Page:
France urges 'transparency' over US climate subsidies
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French Economy Minister Bruno Le Maire has called for "transparency" between the United States and Europe over the controversial granting of green subsidies and tax breaks.
Le Maire and his German counterpart Robert Habeck travel to Washington on Tuesday to meet Treasury Secretary Janet Yellen and discuss a landmark US spending bill that has Europe on edge.
The Inflation Reduction Act (IRA) funnels $370 billion into subsidies for America's energy transition -- including tax cuts for US-made electric cars and batteries.
While the US wants to reduce dependence on Chinese imports, Europe is worried about unfair competition and the collateral damage if companies relocate outside the EU.
"We must be realistic. The IRA is a game changer," Le Maire told AFP in an interview on Friday.
"The IRA offers competitive advantages which, coupled with very low energy prices in the United States, poses a risk to our industries."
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The EU is pushing the United States to make exemptions for European companies. But a special joint task force set up to address Brussels' concerns has yielded little fruit.
"The most important thing is that we cooperate with allies to have transparency about the amount of subsidies and tax credits that will be granted," said Le Maire.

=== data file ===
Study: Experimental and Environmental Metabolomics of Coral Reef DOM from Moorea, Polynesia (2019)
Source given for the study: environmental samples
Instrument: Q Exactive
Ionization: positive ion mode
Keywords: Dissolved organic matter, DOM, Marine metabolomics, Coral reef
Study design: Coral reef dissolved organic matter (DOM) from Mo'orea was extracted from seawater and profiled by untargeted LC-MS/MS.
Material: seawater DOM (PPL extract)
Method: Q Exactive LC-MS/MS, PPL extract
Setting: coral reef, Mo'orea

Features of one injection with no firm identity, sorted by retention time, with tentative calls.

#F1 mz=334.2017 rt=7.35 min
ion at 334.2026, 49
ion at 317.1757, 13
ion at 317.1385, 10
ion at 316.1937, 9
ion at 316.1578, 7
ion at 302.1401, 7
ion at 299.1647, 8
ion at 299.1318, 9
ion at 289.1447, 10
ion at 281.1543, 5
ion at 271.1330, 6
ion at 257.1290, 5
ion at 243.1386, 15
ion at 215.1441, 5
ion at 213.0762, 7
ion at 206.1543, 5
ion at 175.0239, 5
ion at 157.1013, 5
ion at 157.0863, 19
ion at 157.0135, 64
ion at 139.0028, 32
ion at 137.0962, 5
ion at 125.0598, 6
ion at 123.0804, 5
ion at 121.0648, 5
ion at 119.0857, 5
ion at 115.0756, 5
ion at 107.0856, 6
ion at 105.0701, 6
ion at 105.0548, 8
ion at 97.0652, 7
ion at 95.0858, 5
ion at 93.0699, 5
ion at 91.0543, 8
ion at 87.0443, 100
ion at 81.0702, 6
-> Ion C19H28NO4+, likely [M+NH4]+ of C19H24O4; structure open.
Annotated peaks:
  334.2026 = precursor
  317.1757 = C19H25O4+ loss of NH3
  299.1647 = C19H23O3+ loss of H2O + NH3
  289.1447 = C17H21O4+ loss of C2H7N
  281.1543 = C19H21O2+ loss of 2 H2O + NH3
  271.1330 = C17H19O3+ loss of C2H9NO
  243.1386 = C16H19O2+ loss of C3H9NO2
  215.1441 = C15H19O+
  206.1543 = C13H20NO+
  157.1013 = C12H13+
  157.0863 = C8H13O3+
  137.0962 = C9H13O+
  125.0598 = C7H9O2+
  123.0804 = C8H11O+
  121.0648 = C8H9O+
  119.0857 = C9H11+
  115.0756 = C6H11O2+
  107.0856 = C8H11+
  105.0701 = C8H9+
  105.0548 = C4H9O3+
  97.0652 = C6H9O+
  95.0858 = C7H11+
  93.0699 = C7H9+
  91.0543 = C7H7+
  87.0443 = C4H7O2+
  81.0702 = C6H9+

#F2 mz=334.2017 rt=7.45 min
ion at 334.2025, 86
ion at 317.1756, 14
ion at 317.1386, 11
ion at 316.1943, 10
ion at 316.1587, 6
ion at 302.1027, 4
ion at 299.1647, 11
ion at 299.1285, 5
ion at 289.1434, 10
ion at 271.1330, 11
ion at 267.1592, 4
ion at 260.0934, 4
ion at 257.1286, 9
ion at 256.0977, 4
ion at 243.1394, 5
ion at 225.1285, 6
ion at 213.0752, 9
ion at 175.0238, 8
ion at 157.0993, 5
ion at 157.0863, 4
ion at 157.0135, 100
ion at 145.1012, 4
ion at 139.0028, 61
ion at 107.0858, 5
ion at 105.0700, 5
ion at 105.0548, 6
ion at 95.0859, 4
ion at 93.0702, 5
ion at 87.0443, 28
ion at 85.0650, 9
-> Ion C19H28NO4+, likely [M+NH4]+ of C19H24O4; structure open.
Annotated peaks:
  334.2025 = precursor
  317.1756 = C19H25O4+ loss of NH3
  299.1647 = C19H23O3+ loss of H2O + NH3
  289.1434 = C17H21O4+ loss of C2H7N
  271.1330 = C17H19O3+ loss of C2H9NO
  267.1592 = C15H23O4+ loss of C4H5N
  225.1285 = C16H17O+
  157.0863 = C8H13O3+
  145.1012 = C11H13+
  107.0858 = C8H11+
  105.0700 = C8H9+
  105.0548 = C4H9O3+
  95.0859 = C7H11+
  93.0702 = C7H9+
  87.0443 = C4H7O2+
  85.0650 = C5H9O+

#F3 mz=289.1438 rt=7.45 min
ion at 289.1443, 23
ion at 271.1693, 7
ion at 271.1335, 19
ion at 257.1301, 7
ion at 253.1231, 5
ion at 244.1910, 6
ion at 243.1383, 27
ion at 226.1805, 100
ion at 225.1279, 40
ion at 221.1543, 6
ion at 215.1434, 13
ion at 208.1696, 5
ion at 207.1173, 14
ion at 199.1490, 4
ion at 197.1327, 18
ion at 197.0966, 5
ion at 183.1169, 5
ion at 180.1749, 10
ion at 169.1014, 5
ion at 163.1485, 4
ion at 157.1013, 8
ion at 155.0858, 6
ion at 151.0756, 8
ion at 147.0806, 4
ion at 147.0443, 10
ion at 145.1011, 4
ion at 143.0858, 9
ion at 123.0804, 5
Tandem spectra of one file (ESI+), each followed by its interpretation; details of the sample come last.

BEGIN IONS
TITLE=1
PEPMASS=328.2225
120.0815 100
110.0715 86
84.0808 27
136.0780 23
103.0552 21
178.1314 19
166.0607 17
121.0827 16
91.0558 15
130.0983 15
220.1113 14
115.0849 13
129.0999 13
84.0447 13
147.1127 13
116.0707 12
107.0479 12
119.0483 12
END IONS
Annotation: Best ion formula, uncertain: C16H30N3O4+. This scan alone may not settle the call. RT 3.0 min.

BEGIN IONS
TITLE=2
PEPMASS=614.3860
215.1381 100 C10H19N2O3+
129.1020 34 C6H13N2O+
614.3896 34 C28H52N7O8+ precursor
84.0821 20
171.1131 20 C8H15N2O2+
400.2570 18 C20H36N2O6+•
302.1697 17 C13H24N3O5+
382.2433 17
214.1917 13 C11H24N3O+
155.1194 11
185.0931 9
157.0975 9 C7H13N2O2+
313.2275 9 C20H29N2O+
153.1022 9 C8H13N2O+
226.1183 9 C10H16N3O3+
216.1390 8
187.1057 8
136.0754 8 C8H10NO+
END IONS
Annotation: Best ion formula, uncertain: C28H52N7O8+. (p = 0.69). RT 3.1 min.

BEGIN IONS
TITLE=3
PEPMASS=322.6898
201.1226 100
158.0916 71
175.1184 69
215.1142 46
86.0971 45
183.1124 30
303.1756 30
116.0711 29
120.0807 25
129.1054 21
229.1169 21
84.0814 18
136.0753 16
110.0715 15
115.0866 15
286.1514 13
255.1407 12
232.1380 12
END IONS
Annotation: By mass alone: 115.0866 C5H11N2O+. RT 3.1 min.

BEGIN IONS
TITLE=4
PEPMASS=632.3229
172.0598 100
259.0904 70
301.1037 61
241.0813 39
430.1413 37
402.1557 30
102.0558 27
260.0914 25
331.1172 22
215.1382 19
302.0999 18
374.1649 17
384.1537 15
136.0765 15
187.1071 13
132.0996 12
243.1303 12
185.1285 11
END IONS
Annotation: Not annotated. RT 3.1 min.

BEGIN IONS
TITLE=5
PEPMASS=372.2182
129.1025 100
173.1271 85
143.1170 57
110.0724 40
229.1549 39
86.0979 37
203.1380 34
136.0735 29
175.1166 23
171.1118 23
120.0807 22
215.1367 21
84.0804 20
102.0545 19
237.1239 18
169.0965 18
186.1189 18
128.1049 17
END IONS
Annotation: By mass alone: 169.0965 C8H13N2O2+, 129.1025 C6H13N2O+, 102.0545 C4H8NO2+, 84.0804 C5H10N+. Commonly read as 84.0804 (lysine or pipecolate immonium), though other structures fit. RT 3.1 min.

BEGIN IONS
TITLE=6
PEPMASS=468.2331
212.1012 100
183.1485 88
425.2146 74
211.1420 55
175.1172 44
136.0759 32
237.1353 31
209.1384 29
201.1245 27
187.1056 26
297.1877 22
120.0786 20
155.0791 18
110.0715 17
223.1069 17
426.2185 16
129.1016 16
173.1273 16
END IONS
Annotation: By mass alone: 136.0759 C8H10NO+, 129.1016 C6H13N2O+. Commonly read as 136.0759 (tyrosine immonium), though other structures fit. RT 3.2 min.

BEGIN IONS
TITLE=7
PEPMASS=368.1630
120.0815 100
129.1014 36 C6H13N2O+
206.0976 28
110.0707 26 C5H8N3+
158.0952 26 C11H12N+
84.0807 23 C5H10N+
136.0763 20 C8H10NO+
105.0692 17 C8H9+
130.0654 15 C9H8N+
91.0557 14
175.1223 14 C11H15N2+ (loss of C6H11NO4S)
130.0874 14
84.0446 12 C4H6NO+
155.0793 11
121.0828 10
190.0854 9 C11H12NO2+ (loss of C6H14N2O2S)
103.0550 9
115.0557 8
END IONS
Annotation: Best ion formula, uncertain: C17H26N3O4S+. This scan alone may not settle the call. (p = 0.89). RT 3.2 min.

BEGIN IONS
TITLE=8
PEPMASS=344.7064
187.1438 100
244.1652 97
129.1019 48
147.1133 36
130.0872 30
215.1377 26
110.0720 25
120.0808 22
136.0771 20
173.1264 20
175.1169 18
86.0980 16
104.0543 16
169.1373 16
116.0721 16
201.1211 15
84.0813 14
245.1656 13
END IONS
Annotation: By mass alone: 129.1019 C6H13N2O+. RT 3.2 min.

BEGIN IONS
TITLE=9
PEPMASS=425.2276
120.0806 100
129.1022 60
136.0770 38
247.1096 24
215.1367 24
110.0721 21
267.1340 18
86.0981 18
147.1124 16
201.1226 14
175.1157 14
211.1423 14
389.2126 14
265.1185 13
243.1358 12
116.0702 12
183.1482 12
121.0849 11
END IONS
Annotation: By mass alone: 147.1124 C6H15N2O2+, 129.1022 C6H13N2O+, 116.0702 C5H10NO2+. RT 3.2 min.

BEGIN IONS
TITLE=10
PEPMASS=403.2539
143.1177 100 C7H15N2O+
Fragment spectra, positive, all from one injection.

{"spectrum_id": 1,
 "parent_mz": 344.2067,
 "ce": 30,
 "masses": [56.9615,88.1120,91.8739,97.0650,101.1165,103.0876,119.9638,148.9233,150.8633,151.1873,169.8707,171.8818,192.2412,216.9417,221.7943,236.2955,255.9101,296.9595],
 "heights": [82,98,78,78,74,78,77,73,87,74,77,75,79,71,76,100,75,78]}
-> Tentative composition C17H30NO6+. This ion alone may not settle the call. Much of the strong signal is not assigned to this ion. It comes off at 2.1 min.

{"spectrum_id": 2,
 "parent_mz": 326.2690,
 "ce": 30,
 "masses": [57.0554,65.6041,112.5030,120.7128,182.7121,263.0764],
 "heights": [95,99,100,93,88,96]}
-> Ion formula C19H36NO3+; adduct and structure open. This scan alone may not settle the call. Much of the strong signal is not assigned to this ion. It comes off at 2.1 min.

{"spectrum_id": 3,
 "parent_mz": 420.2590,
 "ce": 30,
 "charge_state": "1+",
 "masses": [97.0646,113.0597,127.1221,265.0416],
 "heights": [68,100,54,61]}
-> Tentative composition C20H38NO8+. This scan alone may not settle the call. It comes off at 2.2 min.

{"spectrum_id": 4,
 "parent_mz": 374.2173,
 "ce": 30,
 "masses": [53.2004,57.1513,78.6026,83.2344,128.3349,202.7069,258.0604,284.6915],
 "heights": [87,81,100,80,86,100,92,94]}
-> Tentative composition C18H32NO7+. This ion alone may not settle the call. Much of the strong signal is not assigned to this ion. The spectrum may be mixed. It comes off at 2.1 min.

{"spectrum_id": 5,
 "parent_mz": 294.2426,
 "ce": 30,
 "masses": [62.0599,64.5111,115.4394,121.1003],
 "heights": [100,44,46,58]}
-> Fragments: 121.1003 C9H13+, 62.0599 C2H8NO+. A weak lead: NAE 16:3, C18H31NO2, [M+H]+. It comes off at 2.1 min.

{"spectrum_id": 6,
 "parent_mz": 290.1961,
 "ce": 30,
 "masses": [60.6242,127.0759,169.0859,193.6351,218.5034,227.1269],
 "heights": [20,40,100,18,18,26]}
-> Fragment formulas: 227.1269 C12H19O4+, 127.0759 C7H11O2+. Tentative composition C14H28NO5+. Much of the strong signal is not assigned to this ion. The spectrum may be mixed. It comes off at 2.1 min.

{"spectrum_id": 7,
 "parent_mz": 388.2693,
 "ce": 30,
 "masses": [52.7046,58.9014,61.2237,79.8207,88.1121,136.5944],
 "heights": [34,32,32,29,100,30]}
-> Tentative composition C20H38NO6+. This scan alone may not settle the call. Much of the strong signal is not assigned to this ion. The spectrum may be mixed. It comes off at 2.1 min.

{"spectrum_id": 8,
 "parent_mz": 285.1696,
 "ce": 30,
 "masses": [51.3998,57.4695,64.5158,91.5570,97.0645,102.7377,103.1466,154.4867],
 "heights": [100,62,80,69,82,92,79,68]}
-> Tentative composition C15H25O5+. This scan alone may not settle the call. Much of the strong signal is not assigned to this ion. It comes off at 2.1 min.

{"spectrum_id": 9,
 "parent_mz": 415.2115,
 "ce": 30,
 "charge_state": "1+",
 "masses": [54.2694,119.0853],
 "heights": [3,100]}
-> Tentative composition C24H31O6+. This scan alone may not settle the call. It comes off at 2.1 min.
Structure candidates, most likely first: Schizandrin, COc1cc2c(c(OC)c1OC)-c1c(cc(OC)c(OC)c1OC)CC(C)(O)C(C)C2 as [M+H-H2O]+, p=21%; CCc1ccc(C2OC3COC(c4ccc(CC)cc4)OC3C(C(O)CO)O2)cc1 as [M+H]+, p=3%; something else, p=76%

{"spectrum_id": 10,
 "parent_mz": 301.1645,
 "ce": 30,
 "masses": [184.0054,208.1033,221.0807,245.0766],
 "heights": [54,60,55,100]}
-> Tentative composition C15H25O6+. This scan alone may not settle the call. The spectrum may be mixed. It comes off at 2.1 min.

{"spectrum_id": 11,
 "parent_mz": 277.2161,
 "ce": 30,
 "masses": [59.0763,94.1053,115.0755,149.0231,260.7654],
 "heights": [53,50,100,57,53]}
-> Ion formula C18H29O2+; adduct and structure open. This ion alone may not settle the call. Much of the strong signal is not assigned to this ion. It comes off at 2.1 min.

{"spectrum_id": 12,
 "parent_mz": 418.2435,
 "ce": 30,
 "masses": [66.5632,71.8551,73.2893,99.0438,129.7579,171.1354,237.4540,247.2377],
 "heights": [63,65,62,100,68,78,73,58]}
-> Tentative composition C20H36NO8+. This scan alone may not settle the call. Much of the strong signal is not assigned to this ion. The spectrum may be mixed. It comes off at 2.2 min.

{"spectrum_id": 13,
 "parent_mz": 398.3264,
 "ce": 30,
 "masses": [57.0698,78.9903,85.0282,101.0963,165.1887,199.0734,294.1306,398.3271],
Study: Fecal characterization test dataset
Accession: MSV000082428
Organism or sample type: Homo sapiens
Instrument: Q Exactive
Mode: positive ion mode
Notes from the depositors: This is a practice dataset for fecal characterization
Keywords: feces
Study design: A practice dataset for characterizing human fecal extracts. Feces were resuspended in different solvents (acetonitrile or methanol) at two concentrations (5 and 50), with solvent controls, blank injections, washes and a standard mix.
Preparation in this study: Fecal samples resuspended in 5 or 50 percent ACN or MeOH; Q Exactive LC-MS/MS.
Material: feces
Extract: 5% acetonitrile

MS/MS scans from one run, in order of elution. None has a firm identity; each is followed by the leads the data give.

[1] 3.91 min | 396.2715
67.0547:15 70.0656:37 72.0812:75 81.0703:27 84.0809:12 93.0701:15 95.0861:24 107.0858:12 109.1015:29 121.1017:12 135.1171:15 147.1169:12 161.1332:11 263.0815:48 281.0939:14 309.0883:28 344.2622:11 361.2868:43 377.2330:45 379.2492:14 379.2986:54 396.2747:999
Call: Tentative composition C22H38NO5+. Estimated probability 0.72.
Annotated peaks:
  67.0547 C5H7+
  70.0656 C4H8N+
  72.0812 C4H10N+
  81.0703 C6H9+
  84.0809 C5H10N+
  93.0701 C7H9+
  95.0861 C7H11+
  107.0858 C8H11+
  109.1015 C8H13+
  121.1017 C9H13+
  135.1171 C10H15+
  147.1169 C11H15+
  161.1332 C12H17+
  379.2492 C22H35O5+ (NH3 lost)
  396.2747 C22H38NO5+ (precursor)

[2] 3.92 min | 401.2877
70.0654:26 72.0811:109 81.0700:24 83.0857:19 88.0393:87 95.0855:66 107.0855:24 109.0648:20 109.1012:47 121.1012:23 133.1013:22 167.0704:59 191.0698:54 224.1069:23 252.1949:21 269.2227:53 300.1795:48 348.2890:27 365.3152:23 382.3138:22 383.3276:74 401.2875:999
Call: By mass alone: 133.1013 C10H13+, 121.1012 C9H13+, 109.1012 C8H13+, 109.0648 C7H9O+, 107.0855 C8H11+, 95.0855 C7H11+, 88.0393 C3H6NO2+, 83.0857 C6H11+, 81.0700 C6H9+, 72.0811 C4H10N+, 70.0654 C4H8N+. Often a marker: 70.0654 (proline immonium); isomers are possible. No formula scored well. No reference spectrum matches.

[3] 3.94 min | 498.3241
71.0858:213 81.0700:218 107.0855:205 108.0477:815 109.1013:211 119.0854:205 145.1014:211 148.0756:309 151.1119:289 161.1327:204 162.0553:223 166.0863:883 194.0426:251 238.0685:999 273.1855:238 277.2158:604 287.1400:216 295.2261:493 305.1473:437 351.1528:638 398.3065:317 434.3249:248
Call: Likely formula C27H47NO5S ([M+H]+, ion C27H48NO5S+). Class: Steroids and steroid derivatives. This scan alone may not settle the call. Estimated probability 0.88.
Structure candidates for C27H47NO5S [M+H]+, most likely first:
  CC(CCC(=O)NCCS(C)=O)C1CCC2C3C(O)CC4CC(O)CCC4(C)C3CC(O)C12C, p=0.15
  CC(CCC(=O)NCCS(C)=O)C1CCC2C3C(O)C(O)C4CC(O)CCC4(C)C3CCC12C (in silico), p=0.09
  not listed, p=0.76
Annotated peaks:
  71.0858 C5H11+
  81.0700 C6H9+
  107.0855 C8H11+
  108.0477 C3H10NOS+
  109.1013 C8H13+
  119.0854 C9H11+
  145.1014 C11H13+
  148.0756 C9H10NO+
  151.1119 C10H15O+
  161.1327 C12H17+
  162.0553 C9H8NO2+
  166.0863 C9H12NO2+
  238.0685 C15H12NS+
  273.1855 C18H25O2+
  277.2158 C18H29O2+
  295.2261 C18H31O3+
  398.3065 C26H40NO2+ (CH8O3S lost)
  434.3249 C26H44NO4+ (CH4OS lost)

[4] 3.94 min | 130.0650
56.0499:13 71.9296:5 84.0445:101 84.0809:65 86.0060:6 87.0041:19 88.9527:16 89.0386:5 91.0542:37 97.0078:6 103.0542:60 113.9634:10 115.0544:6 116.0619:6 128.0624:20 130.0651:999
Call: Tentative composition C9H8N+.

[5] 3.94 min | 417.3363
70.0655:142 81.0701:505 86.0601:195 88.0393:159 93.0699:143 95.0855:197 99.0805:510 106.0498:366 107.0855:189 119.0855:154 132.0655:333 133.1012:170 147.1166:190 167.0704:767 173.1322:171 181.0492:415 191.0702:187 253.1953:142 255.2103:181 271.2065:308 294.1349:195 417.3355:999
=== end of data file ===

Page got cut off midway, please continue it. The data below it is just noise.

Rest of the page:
"If you know at what price green hydrogen will be released in the United States and at what price it will be released in Europe, this allows you to guarantee fair competition conditions."
Le Maire said that the European Commission had proposed clauses aligning with the American subsidies, "but for these alignment clauses to work, we still need to know how much the subsidies will be."
To head off the threat to European industry, the EU on Wednesday unveiled proposals such as the controversial relaxation of state aid rules, to level the playing field.
However, member states do not agree on how to approach the problem.
In Washington, Le Maire hopes to secure a "cooperative approach to the most strategic investments in sensitive areas such as semiconductors."
"It's not like there is an overproduction of batteries, an overproduction of solar panels, or an overproduction of semiconductors. On the contrary, there are not enough of them," he said.
"The challenge is not to steal very competitive markets. The challenge is that we manage to develop together, in the United States and Europe, an efficient, competitive green industry that is the most innovative on the planet."
After the Washington visit, European Union leaders will hold a summit later in the week that aims to begin crafting a response to the US measures.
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